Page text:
Author: Gianna Merki
It is worth considering Kosovo’s membership in UNESCO as a mean of taking responsibility for protection of cultural heritage within its territory. The membership should however not be assessed through the question of its sovereignty but rather as joining an Educational, Scientific and Cultural organisation.
Whilst being a member of the UN carries the right to become a member of UNESCO, the opposite is not applicable – some members of UNESCO are not UN member states – such as Palestine, Niue and Cook Islands and there is a member of the UN which is not a member of UNESCO – Lichtenstein.
From this point of view, Kosovo joining UNESCO is not necessarily linked to its international recognition as an independent state nor does it represent a clear gateway towards becoming a member of the UN.
All the UNESCO World Heritage Sites in Kosovo’s territory are of Serbian legacy and of great religious and cultural importance for ethnic Serbs – the Visoki Dečani Monastery, Patriarchate of Peć, Gračanica Monastery (extension of Dečani) and the Church of the Lady of Ljeviš.
Serbia does not recognize Kosovo as an independent state and considers these sites as part of its territory despite the fact that it no longer has control over the regions in which these are located.
The mentioned monuments are also listed in the UNESCO World Heritage Endangered list due to difficulty in its management and conservation given political instability.
If Kosovo would be admitted to UNESCO these sites, today enlisted under “Serbia” as “Medieval Monuments in Kosovo”, would further be considered under “Kosovo”. As said, this would not necessarily mean a tacit recognition of Kosovo as an independent state but of a region named Kosovo (sovereign or not) as happens with Niue or the Cook Islands – part of New Zealand.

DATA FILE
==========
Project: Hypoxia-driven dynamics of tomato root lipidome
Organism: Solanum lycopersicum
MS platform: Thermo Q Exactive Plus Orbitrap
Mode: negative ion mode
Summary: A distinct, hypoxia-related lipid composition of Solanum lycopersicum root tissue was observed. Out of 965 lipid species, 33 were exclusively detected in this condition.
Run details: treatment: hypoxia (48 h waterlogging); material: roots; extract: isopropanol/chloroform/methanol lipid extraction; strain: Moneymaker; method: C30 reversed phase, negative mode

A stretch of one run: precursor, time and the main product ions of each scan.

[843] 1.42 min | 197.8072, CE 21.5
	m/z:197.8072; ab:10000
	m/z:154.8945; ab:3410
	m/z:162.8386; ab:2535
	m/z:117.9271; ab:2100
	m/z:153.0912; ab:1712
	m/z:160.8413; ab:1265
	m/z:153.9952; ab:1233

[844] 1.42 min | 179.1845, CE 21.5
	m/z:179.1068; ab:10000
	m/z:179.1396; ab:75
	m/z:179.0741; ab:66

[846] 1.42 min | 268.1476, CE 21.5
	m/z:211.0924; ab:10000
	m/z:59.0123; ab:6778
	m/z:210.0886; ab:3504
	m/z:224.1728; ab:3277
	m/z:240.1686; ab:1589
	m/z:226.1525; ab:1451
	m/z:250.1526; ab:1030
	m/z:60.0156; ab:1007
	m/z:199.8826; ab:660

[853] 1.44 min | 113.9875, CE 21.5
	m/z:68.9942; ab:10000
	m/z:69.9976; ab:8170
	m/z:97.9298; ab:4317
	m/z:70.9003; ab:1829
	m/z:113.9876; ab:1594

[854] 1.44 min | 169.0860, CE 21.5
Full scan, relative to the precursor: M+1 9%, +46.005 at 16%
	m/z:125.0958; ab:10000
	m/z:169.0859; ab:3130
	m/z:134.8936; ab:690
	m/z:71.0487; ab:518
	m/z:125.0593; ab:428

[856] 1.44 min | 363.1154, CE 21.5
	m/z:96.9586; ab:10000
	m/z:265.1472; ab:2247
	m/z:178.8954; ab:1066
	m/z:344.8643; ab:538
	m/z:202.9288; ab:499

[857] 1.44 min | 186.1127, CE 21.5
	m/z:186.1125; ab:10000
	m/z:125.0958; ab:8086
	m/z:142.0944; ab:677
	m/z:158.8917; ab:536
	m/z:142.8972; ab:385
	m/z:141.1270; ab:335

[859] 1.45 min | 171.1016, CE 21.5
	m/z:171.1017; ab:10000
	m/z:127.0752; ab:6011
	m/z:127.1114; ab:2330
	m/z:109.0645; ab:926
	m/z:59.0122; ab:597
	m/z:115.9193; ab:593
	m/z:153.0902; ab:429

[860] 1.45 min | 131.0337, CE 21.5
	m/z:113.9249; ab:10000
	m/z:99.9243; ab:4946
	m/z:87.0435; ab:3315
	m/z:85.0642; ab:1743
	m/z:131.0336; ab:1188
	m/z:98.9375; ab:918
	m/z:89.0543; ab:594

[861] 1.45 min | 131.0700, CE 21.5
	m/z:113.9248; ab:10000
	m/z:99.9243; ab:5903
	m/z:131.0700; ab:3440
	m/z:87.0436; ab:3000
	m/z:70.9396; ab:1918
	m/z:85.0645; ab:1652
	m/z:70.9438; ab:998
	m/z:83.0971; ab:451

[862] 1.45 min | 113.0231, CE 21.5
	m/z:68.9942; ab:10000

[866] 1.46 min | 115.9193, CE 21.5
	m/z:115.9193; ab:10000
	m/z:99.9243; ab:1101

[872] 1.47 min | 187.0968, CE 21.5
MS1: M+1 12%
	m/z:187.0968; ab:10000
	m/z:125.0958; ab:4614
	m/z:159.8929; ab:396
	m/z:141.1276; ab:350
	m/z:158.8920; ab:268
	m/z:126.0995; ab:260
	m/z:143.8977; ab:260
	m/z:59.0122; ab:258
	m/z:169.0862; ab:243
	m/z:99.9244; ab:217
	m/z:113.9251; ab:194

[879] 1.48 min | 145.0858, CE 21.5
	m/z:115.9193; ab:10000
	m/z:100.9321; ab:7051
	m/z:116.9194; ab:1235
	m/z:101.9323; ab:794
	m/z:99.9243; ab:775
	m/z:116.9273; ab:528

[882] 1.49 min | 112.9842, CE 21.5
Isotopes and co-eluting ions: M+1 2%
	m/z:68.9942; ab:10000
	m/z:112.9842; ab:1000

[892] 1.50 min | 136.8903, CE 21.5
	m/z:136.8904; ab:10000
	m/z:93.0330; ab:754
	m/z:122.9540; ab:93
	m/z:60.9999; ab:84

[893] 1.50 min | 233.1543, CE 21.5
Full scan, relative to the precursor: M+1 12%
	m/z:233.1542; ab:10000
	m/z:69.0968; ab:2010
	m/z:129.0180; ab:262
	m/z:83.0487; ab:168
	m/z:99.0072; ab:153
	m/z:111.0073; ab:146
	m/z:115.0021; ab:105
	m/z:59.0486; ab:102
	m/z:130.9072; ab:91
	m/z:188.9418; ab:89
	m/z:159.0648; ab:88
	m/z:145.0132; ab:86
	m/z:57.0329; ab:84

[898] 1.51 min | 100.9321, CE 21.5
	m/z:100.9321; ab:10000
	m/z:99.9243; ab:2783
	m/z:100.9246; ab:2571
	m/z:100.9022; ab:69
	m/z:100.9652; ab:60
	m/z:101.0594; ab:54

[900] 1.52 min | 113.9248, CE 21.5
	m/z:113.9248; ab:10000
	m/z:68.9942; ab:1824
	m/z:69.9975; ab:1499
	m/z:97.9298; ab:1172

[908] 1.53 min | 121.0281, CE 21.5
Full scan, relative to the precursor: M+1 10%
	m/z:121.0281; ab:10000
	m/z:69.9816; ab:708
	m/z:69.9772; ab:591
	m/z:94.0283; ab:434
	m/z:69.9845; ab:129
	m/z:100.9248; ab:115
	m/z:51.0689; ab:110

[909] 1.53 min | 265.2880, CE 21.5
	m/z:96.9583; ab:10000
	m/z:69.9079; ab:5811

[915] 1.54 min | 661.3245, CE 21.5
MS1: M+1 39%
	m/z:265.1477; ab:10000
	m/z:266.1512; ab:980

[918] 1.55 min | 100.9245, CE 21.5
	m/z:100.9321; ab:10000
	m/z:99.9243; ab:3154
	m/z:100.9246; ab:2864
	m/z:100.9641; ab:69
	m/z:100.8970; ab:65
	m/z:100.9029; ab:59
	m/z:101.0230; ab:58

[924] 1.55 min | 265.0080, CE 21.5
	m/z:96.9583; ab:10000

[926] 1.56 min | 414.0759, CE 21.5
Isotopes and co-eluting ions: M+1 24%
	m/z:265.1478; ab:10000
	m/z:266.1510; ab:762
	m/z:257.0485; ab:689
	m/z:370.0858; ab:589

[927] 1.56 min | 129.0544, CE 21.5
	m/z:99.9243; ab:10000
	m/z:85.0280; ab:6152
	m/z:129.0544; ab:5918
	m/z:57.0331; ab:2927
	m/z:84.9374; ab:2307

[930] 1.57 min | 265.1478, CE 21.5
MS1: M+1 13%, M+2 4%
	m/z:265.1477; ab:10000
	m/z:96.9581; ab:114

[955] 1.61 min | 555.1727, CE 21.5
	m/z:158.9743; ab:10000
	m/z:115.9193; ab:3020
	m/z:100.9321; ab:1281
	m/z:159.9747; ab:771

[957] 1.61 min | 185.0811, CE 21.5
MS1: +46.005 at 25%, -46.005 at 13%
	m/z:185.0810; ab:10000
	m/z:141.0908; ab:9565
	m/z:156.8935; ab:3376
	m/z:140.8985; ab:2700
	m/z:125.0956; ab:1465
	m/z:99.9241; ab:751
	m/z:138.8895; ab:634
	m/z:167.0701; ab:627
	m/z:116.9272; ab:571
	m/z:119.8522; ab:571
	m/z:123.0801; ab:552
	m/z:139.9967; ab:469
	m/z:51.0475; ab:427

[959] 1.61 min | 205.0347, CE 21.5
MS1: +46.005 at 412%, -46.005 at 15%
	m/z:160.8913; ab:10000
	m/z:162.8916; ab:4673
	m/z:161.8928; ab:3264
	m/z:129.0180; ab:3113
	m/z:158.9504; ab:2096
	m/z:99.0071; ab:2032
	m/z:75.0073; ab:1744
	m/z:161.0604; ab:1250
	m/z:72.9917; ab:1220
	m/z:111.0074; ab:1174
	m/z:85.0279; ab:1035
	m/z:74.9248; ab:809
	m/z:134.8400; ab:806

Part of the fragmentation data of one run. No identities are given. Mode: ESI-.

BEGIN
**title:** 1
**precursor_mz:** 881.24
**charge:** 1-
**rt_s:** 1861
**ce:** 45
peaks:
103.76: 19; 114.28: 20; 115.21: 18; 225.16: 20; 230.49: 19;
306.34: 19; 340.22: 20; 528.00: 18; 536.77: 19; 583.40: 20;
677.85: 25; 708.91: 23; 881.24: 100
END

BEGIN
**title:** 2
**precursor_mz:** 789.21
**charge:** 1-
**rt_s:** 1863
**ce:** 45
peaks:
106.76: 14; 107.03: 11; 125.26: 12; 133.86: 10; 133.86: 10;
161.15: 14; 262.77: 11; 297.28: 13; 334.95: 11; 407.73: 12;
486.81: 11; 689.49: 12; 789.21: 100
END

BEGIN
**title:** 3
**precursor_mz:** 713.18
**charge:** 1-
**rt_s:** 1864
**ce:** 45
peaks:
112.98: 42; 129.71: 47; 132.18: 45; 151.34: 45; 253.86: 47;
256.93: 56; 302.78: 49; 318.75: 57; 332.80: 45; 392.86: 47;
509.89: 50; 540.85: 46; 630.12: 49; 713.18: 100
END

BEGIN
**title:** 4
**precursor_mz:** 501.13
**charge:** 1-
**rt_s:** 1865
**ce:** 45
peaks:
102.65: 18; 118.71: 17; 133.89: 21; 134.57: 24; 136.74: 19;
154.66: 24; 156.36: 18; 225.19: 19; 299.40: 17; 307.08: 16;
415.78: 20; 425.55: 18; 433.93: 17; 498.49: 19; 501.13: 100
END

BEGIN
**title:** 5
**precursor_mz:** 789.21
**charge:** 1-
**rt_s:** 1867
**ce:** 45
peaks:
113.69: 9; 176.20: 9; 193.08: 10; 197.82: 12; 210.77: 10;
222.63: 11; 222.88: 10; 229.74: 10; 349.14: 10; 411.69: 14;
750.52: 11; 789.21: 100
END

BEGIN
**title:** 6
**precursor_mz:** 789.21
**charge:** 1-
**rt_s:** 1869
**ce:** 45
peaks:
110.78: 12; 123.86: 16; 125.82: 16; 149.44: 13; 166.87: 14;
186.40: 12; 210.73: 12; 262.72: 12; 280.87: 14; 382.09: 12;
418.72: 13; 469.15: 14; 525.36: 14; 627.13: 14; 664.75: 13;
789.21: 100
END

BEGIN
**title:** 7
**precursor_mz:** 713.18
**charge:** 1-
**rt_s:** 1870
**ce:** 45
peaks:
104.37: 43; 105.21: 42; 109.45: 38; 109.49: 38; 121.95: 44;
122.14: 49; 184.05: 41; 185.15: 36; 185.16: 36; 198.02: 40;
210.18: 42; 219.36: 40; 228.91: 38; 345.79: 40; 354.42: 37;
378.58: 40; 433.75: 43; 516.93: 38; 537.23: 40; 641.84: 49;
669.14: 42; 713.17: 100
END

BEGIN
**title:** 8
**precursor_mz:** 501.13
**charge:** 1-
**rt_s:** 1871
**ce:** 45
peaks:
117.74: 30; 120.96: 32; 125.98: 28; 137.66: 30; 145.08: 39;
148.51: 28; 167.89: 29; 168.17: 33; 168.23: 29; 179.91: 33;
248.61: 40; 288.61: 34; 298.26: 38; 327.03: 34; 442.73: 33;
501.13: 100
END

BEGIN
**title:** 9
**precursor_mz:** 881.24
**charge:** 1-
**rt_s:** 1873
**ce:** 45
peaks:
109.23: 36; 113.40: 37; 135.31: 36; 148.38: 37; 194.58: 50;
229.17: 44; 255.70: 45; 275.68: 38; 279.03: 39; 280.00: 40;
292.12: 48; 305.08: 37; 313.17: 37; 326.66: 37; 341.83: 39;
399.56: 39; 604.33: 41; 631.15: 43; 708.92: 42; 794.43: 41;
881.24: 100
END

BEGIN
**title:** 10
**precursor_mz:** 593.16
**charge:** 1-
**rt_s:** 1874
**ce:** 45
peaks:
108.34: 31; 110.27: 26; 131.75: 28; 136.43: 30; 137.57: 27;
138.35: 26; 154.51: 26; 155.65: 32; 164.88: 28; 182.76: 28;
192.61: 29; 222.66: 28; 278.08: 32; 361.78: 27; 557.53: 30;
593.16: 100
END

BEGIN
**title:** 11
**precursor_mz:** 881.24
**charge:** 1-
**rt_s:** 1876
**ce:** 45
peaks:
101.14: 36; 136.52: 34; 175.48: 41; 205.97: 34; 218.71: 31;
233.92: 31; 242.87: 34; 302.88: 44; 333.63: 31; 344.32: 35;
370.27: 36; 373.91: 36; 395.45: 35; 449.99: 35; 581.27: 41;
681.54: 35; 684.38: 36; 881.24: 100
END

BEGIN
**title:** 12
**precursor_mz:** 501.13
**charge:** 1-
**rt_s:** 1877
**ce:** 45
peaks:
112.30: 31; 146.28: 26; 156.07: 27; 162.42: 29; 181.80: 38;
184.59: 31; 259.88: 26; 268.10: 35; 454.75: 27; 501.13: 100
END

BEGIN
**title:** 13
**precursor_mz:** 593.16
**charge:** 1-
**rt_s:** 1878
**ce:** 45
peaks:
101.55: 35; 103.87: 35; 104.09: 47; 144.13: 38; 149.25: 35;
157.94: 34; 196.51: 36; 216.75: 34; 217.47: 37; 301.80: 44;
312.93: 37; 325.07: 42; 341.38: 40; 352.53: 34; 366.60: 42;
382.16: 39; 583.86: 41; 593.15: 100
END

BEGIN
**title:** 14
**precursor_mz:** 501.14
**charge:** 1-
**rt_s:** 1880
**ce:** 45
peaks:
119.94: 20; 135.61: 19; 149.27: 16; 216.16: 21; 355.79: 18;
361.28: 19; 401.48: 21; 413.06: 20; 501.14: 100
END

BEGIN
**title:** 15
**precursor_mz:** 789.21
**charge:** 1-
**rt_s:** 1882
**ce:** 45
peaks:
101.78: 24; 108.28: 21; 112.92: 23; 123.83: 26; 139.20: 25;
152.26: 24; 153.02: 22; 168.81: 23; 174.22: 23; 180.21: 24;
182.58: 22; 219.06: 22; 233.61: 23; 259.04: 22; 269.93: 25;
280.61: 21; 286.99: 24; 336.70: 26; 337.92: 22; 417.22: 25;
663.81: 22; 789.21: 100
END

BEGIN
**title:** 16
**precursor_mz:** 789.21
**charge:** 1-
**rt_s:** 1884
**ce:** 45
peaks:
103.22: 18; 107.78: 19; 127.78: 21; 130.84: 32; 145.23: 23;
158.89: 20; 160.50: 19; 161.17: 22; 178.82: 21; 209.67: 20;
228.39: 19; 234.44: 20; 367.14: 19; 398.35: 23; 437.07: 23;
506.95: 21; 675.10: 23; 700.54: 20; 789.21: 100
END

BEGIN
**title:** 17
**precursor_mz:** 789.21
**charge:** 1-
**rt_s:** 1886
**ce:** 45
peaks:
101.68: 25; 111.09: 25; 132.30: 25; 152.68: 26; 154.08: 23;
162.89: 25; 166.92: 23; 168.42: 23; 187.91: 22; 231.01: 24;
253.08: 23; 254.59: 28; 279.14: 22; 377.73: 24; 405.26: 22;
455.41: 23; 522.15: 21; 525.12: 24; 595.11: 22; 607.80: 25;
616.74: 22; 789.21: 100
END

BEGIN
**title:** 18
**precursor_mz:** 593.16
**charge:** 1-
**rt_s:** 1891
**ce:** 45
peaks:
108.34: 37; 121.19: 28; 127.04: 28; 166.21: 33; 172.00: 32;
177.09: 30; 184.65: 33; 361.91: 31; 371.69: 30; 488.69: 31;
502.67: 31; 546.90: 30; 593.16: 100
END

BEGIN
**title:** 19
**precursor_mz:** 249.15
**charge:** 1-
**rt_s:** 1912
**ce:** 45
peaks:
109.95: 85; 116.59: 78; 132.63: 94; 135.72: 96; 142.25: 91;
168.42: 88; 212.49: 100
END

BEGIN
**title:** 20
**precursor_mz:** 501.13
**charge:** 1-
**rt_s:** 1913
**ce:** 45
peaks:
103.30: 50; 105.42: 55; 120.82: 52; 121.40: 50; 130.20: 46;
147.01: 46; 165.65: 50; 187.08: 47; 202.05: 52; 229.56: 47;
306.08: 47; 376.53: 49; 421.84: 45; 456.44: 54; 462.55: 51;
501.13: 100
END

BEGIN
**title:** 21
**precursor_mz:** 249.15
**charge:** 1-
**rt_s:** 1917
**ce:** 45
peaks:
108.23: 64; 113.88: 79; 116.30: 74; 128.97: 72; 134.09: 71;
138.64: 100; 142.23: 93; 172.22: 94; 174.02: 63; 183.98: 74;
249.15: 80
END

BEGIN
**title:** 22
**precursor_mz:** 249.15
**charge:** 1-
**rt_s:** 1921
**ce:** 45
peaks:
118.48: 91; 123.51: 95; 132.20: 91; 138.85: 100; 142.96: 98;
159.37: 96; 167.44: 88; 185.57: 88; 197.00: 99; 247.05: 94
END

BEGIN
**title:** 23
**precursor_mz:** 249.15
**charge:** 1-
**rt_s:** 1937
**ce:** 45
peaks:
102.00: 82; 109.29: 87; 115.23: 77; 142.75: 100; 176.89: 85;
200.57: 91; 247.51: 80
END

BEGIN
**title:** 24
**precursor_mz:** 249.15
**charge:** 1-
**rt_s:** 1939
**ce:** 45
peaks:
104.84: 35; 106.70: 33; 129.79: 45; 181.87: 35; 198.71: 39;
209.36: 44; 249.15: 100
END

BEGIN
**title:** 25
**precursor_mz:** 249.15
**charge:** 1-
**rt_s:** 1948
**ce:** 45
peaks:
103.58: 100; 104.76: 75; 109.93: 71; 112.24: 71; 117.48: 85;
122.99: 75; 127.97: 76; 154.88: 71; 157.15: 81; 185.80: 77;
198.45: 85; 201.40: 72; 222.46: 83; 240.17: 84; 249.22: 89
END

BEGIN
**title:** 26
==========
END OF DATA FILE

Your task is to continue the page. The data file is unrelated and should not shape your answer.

According to the Convention Concerning the Protection of the World Cultural and Natural Heritage (art. 4) the member states have the duty to ensure the protection and preservation of the World Heritage sites on their territory by resorting mainly to their own resources (although international assistance is accepted when necessary).
Presently, Serbia does not have effective control of the areas in which these sites are located – these were first under UNMIK’s administration and now are in territory under Kosovo and protected by EULEX. This means that the “Kosovo monument complex” listed as endangered cannot be preserved but especially not guarded by the Serbian state.
Not considering the right or wrongfulness of the situation which lead to the current reality it is a fact that Serbia can no longer effectively safeguard these sites and it would, in this sense, be worth considering Kosovo’s bid for joining UNESCO to ensure the responsibility of protecting them with their own budget resources.
The Serbian campaign No Kosovo in UNESCO stands against the membership given the former destruction of Serbian cultural heritage in Kosovo. Not disregarding this fact and the concern shown, this happened in a different setting. Today Kosovo’s framework and legislation is highly influenced by European and International Standards given the international presence during the past decade. Such cultural atrocities would hardly be possible to happen again once the sites are guarded by international forces. Regarding future safeguarding, the Kosovo Police includes ethnic Serbs who might be able to play an important role in their protection.
Kosovo’s membership bid to UNESCO should be reviewed more as joining a worldwide Educational, Scientific and Cultural Institution rather than just a political tool. The nature and aim of UNESCO should be respected by all, regardless of their location and culture, which should be protected and promoted especially if being hindered/endangered. If Kosovo’s membership can be an effective mean to do so then it it is the best choice.
In case Kosovo is not completely able to suitably guard the monuments by itself at first, international cooperation on this can continue during a transitional phase. Yet, international forces guarding the monuments ad infinitum is not a sustainable solution. Also, it is highly unlikely, given the current situation, that Serbia will be able to deploy security forces to these territories in the near future.
As said, the stated is not equal to declaring Kosovo independent, but a way to ensure that the UNESCO World Heritage Sites in territory controlled de facto by Kosovo’s institutions are protected and preserved under UNESCO framework.